The Table


Continuing my series on objects in my office, today I’d like to write about the table I keep my computer on. This table probably never thought it would bear a computer in a therapist’s office and be used to write such high-falutin stuff as this. It began its life as the kitchen table of my grandmother; we called her Grand Mae, and I think of her whenever I think of the table. Continue reading

The Ambiguous Picture


Continuing my series of the objects I keep in my office, today let’s look at a picture I keep in a frame on the bookcase facing the couch. It’s a well-known image.

Ambiguous picture

If you look at it one way, you see a young woman with a big hat, turned away from the viewer. If you look at it another, there’s an old woman in profile. It’s impossible to see both at the same time. If you’re seeing the young woman and want to see the old, you have to locate a prominent feature and redefine it. Find the young woman’s necklace and think of it as a mouth. The rest of the image of the old woman will fall into place. Then, once you see the old woman and want to see the young, go back to that feature and call it a necklace. The young woman will return.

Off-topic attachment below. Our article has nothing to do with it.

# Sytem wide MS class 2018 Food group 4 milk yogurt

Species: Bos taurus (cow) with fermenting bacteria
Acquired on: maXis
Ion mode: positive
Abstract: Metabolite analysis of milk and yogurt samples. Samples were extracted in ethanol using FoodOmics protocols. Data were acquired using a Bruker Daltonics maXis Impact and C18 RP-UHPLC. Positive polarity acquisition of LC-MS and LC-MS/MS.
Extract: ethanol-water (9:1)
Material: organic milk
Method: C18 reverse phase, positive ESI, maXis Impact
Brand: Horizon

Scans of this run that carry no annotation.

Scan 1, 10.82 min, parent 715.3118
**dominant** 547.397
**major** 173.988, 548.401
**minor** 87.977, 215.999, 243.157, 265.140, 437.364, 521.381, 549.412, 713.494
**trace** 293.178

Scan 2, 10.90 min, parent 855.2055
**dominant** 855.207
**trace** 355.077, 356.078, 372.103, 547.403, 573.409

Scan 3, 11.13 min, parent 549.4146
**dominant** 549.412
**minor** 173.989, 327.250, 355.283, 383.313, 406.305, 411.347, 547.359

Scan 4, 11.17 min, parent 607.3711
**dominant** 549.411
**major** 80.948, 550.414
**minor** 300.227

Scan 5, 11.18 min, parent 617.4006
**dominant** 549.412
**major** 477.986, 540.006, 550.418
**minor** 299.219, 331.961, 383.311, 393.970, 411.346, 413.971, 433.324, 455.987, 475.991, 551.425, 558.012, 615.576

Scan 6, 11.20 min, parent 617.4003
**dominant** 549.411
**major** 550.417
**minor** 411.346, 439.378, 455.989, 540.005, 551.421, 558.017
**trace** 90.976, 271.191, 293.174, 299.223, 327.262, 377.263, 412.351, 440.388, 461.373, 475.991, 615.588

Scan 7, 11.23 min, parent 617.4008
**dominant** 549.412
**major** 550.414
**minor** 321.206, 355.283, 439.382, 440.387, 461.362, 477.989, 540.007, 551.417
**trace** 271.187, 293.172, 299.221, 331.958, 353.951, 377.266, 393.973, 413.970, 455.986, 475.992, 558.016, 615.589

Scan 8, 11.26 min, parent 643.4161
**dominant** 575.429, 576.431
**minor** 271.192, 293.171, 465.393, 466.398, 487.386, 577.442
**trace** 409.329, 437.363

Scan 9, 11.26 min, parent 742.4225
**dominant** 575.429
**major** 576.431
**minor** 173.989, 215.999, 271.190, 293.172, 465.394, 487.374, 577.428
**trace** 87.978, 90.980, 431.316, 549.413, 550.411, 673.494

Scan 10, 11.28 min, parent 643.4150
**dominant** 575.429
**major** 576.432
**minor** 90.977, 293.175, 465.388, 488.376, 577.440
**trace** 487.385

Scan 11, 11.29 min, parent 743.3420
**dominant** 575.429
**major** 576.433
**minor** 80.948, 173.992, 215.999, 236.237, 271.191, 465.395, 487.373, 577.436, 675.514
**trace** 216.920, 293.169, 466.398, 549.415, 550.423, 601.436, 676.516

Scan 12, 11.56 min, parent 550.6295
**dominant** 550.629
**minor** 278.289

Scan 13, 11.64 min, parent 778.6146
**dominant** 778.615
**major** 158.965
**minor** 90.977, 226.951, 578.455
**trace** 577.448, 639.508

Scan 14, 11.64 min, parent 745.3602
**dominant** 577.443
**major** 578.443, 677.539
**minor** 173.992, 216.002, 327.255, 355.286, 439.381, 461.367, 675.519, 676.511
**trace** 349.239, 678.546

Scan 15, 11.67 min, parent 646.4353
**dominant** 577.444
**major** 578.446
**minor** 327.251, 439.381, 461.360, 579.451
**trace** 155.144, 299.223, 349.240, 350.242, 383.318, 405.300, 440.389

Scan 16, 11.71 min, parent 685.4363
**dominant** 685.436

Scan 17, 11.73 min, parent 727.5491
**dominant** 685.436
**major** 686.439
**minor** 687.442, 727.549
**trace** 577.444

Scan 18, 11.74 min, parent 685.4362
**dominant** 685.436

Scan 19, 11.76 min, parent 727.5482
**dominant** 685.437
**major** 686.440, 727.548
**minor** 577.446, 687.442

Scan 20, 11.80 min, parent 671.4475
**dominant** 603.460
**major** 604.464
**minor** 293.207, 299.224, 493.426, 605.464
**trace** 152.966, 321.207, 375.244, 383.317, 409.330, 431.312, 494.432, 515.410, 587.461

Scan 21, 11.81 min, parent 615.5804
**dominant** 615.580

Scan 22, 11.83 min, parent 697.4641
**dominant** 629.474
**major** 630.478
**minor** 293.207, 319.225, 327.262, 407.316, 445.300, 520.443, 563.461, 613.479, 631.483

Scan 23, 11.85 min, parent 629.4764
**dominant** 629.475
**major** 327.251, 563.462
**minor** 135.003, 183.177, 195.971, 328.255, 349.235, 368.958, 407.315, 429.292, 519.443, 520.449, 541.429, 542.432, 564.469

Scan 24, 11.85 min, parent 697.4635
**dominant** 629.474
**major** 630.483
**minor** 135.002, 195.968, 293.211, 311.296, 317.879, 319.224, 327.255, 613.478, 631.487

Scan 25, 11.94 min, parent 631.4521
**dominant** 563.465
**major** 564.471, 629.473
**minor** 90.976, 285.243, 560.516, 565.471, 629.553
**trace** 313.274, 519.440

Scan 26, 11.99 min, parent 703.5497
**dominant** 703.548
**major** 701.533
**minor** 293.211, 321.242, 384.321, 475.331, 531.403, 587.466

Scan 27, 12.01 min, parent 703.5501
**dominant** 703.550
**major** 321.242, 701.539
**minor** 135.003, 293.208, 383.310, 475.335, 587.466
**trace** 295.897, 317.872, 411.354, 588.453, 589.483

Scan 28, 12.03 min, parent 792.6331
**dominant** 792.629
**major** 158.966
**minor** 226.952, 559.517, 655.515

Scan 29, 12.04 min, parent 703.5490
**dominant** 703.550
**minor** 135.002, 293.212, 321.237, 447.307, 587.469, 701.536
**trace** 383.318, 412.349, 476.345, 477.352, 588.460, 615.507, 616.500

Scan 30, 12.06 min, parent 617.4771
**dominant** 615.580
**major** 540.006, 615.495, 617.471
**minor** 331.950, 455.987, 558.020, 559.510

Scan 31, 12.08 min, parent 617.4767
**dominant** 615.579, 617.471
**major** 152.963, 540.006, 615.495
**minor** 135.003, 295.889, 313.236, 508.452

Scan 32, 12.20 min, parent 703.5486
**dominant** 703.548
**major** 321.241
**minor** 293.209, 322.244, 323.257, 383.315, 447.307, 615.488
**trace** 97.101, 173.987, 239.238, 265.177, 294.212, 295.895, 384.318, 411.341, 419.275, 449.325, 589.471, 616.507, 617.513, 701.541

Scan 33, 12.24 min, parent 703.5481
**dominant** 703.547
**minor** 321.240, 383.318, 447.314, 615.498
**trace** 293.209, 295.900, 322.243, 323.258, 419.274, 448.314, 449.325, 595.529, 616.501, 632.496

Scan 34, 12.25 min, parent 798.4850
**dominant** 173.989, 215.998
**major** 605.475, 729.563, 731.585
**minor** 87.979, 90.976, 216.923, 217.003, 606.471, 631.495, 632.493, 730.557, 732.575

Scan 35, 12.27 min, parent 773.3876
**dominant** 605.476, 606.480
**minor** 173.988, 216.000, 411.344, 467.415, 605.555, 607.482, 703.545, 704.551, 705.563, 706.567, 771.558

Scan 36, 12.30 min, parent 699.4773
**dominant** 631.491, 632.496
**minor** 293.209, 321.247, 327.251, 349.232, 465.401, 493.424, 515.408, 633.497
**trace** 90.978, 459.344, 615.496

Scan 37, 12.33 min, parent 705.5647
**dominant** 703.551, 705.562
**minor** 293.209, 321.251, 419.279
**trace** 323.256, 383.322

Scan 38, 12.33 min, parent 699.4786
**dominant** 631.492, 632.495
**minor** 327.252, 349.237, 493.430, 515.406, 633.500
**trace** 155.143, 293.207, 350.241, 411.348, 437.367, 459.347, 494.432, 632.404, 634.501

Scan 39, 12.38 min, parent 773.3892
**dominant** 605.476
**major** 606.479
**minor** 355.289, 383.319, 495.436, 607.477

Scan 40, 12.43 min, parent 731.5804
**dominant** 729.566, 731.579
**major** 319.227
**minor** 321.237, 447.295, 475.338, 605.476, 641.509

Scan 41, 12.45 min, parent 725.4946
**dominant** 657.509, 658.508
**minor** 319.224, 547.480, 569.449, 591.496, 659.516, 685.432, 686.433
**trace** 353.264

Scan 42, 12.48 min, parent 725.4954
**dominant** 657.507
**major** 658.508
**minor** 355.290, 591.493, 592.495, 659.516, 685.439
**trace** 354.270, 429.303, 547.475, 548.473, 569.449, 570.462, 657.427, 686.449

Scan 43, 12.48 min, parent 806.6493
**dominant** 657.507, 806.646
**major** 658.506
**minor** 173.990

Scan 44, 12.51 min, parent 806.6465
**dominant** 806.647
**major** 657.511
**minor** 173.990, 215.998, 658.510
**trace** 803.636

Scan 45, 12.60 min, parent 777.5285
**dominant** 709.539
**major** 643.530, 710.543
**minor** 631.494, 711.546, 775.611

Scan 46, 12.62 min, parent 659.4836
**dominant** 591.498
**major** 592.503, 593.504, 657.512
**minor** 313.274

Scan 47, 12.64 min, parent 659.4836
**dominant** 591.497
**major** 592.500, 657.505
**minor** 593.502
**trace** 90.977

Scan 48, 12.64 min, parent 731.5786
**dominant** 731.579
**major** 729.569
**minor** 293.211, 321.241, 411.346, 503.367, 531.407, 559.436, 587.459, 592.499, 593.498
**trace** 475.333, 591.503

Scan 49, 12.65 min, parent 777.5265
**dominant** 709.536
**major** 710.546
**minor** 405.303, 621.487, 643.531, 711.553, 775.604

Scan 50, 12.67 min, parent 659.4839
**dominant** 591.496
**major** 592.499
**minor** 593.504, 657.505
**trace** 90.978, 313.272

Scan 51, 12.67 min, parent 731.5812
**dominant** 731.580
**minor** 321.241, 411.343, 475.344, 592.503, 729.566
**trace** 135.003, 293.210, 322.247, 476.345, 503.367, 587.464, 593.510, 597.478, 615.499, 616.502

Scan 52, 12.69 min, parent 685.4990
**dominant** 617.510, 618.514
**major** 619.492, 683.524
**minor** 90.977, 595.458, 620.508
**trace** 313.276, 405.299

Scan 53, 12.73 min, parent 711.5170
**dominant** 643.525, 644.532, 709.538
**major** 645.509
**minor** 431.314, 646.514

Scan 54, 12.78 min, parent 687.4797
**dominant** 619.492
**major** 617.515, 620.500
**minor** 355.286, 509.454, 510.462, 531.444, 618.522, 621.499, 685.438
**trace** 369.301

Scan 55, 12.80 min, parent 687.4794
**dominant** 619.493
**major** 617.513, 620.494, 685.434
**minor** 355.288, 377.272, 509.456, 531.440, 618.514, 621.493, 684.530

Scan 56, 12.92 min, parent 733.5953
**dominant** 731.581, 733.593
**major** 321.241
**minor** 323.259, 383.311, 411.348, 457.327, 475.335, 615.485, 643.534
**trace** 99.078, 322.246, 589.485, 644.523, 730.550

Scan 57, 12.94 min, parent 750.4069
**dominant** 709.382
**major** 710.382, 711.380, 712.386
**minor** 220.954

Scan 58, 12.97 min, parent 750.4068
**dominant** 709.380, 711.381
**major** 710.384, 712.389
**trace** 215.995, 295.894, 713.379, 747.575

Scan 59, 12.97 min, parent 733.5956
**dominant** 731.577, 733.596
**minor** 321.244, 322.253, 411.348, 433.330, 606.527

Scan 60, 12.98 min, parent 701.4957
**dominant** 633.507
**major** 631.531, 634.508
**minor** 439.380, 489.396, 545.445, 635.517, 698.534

The reason I have this image in my office is because it illustrates a problem many people have when they come to therapy. Their thinking is stuck. Often, it’s negative thinking they’re stuck in. Things are actually better than they think they are. They’ll admit they don’t really have anything to complain about, but they complain, anyway; they are unable to do anything but complain. They are like the viewer stuck on seeing only the old woman (or, if that sounds too ageist for you, the young woman). How can they switch? Continue reading

The Plant in my Office


Continuing my series on objects in my office, let me introduce you to the plant in the window.


I placed this spectacular specimen of a jade plant right by the chair where I usually sit because I want to put it directly in your line of sight when you look towards me. I do it because this plant is my hero and I want it to inspire you, too.

This jade plant is my hero because it’s the best damn jade plant it can be. It’s flourishing, as I hope to be, and as I hope for you.

Of course, it’s relatively simple for a plant to flourish. All it has to do is grow up towards the sun and down for the water. Provided there’s sun and water, it will flourish. I guess it needs to have fertile soil, too. I take care of that by feeding it what’s left of my coffee when it gets cold.

Flourishing for people is a lot more complicated. We grow in many directions at once. Our bodies have to be healthy, but that’s not enough. Our lives have to possess meaning; or, at least we must think they do. We get bored if there are not enough challenges and overwhelmed if there are too many. There are spiritual, social, and ethical dimensions. Some people can’t be happy unless everyone else is. Others can’t be happy if someone, somewhere, is flourishing more than they.